Mark Cheng

Physics Teacher
Urban Assembly School of Design and Construction

My Teaching Philosophy

A majority of the students that I teach are from backgrounds and ethnicities that are minorities within the science community.  These students have a lot to benefit from science, as it will provide them opportunities of a worthwhile career.  Just as they stand to benefit from this union, I believe science would also benefit from their presence as well.  I envision them as individuals who will not only expand the existing body of knowledge, but will also serve as effective communicators of science to the public.  As much as I would like all my students to pursue careers of science and engineering, my primary goal for all students is to realize the importance and the impact that science has on their lives.  I believe my duty as a science educator is to explain “how” a phenomenon works, rather than explain “why.”  Additional individualized attention needs be given to each student so that they can postulate and answer the “why” questions that are important to themselves.  These “why “questions can vary from, “why are the lights in my house wired to this one switch” or “why are these chemicals present in the foods we eat.”  Or even for them to look up at the sky and under the immensity of the stars and universe, ask “why am I here.”

Building Block Spotlight: Personal Mindset

I'm teaching personal mindset skills to my students so they develop metacognitive awareness of their own learning. I do not want my students to simply write notes or derive an answer to a question in my classroom. I want them to develop awareness of how to take notes that are useful for themselves and are able to articulate how they arrive to a particular answer.   Some of the ways that I plan to support students in building this particular skill will involve finding ways to encourage students to express their confusion and incorporate more personal reflection throughout the semester.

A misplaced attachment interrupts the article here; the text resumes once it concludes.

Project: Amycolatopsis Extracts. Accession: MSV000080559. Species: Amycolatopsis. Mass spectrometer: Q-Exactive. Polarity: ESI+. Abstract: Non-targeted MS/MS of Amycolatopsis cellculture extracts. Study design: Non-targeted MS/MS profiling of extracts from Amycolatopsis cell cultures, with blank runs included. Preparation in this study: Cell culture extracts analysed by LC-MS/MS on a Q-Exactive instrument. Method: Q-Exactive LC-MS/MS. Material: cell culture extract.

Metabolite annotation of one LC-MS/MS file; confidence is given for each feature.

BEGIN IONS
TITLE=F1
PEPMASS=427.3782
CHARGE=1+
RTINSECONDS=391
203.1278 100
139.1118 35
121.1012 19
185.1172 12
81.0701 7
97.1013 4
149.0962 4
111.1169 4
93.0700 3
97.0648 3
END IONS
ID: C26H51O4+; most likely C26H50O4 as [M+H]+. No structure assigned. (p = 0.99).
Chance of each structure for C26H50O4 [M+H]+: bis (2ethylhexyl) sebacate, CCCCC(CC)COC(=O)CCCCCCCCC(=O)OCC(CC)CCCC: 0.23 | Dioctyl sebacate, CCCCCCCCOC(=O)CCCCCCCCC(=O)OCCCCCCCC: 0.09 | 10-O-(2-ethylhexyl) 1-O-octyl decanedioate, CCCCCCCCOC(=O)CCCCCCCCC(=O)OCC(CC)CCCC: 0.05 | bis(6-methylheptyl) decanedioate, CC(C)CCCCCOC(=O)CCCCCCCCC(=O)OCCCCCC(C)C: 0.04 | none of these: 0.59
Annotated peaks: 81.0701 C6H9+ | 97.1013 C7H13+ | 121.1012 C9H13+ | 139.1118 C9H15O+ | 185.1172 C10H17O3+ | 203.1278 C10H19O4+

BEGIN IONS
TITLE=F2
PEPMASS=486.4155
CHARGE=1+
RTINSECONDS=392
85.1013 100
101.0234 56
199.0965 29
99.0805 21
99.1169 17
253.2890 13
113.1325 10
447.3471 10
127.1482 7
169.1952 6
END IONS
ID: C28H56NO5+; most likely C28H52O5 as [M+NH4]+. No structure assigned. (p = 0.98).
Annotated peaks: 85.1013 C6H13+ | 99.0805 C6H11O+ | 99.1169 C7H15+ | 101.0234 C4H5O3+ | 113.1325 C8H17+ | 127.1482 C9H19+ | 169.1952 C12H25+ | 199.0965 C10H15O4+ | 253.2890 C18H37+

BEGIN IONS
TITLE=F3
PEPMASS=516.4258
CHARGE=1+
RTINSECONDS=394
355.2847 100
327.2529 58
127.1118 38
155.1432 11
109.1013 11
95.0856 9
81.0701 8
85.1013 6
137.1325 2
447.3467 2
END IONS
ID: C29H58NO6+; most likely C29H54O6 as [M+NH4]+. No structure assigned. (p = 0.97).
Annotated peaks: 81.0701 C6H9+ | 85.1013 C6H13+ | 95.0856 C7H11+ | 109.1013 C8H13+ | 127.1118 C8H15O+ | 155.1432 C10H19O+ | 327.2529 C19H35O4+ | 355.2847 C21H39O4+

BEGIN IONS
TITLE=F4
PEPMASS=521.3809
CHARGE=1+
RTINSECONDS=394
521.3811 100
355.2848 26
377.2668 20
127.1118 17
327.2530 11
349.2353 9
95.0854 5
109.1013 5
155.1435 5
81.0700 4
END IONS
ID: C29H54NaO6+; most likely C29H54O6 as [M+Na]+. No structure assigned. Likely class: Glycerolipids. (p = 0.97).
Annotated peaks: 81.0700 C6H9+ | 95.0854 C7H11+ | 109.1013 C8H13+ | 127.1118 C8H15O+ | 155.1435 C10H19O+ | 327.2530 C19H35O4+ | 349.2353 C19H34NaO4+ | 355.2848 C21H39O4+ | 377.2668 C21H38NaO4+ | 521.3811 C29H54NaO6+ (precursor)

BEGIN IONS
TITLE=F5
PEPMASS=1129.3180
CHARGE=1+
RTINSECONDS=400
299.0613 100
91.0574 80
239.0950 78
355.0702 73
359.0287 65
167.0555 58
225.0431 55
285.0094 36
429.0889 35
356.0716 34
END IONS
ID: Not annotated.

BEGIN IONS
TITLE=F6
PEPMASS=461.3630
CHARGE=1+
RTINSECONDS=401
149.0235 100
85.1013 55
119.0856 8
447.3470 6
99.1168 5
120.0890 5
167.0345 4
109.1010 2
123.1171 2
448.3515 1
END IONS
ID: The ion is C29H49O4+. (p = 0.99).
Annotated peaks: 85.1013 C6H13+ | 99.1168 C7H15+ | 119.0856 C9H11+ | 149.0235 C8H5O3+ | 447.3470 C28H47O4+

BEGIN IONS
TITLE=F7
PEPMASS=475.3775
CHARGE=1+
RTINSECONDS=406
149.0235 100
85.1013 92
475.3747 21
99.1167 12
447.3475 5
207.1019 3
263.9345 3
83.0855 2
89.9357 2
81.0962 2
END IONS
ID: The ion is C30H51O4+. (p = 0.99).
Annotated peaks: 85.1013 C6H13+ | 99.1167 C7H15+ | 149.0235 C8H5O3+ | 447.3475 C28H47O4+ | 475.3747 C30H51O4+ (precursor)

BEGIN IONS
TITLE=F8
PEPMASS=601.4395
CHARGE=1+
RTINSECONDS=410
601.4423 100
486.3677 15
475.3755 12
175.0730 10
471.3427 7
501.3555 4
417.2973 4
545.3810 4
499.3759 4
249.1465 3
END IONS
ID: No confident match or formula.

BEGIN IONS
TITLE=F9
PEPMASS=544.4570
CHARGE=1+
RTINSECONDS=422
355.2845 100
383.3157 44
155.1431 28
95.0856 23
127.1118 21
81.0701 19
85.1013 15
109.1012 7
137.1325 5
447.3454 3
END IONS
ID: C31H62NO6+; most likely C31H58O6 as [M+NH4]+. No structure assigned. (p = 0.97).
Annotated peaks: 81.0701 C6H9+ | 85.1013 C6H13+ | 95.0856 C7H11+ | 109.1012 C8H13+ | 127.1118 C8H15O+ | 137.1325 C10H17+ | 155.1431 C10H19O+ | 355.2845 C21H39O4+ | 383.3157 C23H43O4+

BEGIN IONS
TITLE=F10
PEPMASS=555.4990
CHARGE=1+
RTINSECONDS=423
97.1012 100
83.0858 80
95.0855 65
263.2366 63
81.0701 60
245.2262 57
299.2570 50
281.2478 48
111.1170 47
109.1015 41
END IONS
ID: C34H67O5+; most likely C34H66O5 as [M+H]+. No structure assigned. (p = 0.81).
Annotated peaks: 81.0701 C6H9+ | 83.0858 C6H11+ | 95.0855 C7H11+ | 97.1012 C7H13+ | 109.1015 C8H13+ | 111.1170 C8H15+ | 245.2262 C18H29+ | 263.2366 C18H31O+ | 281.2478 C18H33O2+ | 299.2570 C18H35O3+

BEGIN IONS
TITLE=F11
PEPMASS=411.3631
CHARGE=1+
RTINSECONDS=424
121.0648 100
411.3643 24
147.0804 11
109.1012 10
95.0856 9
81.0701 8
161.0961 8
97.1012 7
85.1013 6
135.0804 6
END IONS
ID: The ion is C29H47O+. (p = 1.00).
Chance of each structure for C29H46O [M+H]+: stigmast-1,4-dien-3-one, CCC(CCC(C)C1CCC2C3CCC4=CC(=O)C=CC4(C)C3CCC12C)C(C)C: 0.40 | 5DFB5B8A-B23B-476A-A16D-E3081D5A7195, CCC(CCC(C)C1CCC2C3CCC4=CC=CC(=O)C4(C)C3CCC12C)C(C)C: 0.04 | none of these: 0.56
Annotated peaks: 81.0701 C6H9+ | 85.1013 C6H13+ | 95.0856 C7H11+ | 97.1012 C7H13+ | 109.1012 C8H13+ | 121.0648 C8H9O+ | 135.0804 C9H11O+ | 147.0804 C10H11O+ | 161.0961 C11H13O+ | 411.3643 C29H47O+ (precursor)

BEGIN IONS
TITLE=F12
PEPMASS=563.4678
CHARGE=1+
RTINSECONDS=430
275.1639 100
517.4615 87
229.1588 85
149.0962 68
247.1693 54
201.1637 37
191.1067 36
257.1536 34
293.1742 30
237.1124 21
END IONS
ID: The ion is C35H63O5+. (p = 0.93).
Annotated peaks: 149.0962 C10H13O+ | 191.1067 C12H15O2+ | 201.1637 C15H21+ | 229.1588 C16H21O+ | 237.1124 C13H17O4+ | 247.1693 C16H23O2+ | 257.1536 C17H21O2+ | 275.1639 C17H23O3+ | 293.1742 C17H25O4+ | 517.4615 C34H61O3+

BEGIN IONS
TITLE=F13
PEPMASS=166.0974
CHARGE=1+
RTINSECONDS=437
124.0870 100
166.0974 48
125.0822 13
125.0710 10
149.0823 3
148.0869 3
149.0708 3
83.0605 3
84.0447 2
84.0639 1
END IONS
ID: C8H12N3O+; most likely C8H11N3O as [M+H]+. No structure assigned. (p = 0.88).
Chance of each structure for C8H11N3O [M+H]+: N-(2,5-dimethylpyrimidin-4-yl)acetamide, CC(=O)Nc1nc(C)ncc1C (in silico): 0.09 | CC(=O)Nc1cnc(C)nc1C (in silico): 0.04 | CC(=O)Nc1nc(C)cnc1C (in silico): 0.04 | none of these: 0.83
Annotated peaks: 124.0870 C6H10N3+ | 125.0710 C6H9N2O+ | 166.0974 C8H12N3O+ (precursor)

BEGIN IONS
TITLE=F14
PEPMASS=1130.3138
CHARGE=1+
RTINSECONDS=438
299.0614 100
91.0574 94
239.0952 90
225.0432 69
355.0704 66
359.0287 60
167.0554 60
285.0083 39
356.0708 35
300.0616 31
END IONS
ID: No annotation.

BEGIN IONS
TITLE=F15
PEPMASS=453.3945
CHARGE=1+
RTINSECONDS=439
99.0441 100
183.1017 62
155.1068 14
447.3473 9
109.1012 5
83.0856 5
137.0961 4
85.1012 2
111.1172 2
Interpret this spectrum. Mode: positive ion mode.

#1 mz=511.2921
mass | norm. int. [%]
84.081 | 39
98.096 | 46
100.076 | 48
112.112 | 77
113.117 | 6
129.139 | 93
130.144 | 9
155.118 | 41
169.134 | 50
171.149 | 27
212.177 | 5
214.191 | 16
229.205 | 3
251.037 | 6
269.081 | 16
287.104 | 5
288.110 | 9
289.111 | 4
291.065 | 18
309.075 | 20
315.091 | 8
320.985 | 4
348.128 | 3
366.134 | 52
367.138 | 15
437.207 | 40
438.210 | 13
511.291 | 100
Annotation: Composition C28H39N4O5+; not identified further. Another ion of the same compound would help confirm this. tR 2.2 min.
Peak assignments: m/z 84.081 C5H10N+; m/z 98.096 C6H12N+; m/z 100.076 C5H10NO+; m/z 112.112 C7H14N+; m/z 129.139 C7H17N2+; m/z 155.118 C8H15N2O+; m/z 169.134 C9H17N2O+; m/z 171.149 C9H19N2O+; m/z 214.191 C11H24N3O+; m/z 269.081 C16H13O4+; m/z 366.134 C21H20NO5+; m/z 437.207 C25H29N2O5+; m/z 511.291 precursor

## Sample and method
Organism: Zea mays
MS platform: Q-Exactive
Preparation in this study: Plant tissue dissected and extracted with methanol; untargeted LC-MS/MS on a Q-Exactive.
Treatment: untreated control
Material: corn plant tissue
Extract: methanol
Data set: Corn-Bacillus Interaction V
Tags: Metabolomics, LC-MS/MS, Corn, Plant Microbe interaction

What I'm Working on

  • Teaching personal mindset skills to my students.
  • Teaching students to generate (and revise) their own toolkit, routines, and resources that they can use whenever they encounter difficulty with solving problems.
  • Creating more online resources (such as a Google Group) that students will be able to use when they need additional help
  • Having students periodically assess and reflect on their learning and identify what they did well, could do better, and how they can improve.
  • Creating various resources that exist within the classroom that allow students to be more independent and autonomous